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the secret sauce to taking big risks in business

the secret sauce to taking big risks in business

Plus, more tips on making snappy decisions from a fast-moving founder.

SB x Xero DinkusChef Nornie Bero was eating brunch when she heard that a rare lease was opening up in Melbourne’s South Melbourne Market. That day, with no money in the bank, she applied for the vacancy. It was approved (gulp). Two weeks later she’d designed her first cafe from scratch, Mabu Mabu, which means “help yourself” in the Torres Strait.

“We jump fast in everything we do,” she says down the phone from her latest project, Big Esso, an Indigenous restaurant in Federation Square that opened four days before Victoria’s sixth lockdown. I can hear frantic kitchen noises in the background – the crash-bang-sizzle of service. “I basically made every product on the shelves in two weeks. Our time span from starting at the market, to a café in Yarraville, to a restaurant in Fed Square, it’s been like three years. I can always sleep when I’m old, right?”

Thanks to the friendly folk at Xero, we picked Nornie’s brain to discover how moving quick (and taking big risks) can pay off big-time for small business owners. These are her tips for staying agile.

Believe in yourself
“You’ve got to know you can do it,” Nornie says. This is the secret sauce of moving quickly in business: self-belief. “Most people don’t take big risks because they don’t think they can do it, but I know I can get us over the line if I need to. Don’t get me wrong, times can be tough. When we first started, I didn’t have an income for a year; we were making no money. But now we have a café, and a restaurant, and my products are stocked in 55 stores around Australia.” Nornie says everything comes back to confidence. If you’re weighing up a business risk, you need to ask yourself: do I know, really know, that I can handle this? “If you’re not sure, don’t do it,” she says.

Start with the basics
To start a business, you need an idea, obviously. And ambition. (And probably a friend with Photoshop.) But Nornie says the trick to moving quick is to focus on the fundamentals, like balancing your books. “I’ve worked with a lot of chefs, and if they were going to start a business, I’d worry about their number skills. As a small business owner, you have to be across the figures, which is why we’ve been using Xero since day dot.” Nornie says accounting software like Xero is crucial, because it gives you an overview of your business in real-time. Suddenly those calculated risks are much more calculated. “You need to track everything, because one day the bank is going to turn around and ask, ‘So…what are you guys doing over there?’”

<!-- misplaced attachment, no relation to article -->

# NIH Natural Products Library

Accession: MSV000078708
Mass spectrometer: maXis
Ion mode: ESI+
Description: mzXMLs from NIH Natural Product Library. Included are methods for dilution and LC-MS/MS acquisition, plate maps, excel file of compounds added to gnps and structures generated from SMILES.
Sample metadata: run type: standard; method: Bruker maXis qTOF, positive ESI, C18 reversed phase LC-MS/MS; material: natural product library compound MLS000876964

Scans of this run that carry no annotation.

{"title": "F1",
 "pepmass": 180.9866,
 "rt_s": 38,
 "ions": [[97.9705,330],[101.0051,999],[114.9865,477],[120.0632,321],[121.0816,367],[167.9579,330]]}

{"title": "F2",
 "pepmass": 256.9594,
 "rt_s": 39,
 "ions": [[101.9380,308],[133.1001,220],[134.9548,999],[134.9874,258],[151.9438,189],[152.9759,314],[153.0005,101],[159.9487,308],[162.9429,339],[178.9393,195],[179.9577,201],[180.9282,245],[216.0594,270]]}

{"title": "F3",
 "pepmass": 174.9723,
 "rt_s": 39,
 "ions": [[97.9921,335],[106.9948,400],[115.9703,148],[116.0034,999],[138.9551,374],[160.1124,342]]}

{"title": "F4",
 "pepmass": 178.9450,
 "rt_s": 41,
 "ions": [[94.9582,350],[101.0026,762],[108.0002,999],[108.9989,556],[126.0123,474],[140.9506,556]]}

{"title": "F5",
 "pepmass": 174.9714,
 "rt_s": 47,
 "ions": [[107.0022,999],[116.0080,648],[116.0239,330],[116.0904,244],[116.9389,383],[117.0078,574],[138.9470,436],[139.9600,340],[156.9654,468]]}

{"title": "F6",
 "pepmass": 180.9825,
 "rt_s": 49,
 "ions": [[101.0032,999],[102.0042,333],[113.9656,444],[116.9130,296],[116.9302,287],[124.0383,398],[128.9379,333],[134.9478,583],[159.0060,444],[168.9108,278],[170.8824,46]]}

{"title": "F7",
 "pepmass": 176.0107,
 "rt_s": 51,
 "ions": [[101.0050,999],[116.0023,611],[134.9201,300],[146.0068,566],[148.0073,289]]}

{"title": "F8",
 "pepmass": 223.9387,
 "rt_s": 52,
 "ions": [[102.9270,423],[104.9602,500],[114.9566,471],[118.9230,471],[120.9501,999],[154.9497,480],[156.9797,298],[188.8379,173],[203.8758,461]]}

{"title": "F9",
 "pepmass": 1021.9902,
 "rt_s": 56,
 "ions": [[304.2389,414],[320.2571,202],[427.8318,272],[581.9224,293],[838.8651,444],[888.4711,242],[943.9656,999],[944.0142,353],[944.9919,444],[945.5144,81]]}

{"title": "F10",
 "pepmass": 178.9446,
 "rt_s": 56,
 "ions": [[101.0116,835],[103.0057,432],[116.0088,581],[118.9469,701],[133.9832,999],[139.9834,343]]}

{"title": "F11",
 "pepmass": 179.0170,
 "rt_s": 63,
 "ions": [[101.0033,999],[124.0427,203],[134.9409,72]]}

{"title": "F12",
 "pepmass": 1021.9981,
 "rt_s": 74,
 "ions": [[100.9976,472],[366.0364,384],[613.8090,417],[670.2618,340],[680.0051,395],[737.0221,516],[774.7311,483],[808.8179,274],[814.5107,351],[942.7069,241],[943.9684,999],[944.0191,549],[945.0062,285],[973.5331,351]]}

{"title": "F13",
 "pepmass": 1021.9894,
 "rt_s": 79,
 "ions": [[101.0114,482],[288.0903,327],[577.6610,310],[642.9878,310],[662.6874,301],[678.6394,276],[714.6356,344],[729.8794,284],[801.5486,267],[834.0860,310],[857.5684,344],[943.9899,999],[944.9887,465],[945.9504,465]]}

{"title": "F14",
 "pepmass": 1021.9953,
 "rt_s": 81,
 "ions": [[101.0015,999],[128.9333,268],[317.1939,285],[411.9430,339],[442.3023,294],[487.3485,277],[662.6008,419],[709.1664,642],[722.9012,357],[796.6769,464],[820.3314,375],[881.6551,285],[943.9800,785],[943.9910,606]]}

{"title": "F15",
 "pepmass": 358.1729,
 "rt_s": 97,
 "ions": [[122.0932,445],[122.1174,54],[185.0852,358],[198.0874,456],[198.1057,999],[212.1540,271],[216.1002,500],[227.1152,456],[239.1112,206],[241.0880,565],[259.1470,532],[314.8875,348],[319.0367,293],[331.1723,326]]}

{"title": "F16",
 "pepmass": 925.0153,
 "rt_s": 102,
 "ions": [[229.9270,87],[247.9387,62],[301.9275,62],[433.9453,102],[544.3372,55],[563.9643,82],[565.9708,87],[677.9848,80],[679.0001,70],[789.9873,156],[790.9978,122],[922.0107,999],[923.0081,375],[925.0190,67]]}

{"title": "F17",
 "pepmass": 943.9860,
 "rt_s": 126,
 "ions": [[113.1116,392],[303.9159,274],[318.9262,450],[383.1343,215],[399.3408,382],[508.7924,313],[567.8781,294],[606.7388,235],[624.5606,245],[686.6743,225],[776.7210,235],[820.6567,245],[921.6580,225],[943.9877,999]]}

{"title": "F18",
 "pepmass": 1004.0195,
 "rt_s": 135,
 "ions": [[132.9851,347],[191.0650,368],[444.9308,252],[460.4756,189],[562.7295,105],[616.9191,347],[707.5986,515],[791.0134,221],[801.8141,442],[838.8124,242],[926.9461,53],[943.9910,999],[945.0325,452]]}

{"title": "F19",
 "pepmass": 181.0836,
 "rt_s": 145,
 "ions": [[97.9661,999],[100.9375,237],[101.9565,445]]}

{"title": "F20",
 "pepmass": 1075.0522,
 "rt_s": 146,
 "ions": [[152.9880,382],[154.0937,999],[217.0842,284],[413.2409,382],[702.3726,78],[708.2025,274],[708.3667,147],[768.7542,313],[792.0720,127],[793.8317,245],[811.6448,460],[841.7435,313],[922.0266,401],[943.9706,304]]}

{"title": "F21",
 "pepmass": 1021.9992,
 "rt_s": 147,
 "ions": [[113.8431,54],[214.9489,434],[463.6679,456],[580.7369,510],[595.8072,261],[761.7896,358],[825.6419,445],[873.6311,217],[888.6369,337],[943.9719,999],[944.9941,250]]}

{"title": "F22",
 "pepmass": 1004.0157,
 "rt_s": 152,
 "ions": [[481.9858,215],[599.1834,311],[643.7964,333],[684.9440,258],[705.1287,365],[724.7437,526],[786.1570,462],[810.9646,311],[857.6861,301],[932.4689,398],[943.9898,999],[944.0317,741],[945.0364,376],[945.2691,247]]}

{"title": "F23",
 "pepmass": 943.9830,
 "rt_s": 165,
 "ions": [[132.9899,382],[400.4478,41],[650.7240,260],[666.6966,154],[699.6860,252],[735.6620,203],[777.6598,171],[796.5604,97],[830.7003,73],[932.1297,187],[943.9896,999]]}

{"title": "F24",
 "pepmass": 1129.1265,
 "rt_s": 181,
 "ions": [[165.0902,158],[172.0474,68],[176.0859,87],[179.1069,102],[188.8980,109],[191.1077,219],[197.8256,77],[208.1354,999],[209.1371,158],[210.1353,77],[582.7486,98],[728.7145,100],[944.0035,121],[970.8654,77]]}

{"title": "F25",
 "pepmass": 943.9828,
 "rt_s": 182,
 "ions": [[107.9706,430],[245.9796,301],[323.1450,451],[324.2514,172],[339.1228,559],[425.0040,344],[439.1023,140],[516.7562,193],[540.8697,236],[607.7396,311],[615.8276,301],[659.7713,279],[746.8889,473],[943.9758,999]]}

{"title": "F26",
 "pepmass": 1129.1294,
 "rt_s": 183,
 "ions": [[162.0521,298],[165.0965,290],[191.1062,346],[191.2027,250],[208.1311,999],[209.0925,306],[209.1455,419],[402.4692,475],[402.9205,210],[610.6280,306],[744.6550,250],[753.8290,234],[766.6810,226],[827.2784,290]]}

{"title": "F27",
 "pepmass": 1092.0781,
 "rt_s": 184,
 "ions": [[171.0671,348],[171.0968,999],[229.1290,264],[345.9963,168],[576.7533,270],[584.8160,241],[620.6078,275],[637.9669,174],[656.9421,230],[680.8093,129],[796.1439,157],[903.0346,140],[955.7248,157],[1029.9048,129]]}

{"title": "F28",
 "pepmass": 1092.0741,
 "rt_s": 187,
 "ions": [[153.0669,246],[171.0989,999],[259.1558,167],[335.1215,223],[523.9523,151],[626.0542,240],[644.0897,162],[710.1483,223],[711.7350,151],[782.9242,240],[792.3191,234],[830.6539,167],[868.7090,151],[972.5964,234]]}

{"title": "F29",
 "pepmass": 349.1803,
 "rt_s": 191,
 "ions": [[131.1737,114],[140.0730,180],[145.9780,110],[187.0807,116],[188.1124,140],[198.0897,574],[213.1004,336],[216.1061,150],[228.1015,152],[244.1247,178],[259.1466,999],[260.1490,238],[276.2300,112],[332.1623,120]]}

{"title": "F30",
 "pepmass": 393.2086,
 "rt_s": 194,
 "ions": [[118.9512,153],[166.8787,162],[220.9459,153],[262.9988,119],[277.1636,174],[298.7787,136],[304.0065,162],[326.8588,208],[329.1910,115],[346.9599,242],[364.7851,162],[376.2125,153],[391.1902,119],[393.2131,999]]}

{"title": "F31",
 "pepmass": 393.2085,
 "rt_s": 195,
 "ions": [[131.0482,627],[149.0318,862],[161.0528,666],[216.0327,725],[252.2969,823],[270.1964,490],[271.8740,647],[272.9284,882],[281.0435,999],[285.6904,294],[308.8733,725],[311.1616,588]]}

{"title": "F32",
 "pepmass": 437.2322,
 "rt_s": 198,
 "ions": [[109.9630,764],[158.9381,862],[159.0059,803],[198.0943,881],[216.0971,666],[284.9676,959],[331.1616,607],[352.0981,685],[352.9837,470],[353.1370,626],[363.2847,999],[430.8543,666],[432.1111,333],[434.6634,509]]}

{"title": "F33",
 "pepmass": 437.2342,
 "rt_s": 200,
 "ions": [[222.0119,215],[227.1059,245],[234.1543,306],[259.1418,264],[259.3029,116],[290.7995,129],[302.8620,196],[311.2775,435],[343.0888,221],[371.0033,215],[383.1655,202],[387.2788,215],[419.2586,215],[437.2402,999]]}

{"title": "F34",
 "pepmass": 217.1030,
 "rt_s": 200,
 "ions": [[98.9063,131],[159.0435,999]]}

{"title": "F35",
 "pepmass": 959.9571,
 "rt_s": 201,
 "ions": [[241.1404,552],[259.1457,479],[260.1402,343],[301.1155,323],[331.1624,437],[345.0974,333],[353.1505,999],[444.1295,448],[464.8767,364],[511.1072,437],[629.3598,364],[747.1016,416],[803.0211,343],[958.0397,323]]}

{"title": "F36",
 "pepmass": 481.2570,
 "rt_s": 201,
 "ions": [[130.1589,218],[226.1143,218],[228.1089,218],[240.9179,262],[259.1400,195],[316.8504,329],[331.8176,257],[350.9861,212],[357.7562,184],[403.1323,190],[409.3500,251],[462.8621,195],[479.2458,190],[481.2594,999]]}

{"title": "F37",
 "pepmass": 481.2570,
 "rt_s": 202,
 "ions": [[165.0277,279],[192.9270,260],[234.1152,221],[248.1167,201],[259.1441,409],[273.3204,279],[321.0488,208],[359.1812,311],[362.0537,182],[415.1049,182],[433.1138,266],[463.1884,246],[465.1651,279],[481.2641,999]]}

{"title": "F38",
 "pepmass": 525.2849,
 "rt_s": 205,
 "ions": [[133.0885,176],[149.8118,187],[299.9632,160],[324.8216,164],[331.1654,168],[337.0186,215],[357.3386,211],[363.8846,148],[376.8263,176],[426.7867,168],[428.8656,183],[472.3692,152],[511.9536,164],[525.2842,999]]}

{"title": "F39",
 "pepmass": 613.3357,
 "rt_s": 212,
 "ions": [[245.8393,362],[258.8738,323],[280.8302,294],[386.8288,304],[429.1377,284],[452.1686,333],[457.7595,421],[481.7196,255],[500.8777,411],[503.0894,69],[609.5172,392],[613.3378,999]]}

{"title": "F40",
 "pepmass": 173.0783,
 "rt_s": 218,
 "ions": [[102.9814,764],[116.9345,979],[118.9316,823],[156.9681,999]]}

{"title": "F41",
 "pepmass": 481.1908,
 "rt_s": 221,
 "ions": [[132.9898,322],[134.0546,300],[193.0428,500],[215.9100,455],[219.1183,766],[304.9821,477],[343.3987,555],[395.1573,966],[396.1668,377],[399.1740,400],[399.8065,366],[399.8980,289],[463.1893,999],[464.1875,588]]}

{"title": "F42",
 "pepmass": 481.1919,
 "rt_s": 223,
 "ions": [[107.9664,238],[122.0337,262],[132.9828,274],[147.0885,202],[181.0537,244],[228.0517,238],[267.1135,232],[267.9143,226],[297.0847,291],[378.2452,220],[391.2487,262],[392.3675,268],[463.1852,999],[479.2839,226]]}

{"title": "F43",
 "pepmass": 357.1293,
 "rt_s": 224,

Find tech that works for you
There’s an app for everything these days, including running a business. Probably several thousand apps, actually. If you want to be agile and move fast, Nornie says you need to sift through the masses and find tech solutions that work for your business. Not someone else’s. “Some stuff works, and some stuff doesn’t, and you don’t know until you try it. My big tip is: don’t settle. Only you know what’s good for your business, and if your tech solution isn’t working, don’t be afraid to try something else.” Nornie herself uses a mix of different systems, including Xero, to keep things ticking smoothly.

Be ready to pivot
Let’s face it: Nornie couldn’t have chosen a worse time to open multiple hospitality venues. “Our Yarraville café launched right before lockdown, so we’ve basically run the whole thing in COVID,” she says, “and we actually managed to do some amazing things.” This is the flip-side to moving fast. You need to be ready to pivot when the proverbial hits the fan. Nornie and the team switched their entire business model during the pandemic, running online damper-making classes (sometimes six per day) and expanding their online web store. “Honestly, if we didn’t have COVID, I don’t know if we would have achieved as much as we have, because we had to think fast.”

Be willing to fail
Moving quickly gives you a competitive edge, but it’s also risky. Often there isn’t time to crunch every number and plan for every contingency. You just have to wing it. And Nornie says part of that process is being okay with failure. “If you’ve got an idea, run with it. If it doesn’t work, you can always try something else. The problem with waiting too long is, you tend to change your ideas. And when you change your ideas, you give up on all the good ones.” In other words, it’s not just your appetite for risk, but also your attitude for it. “I don’t want to have regrets,” Nornie says, “Remember, you’re not taking these risks when you’re 75. You’re doing it when you have working arms and legs. This is the best advice I can give anyone: don’t think you can’t do something.”

This bustling chat was brought to you in partnership with our pals at Xero. Whether you lead a small team or are going it alone, Xero’s online accounting helps you do business, but better. Find out more on the Xero website.SB x Xero Dinkus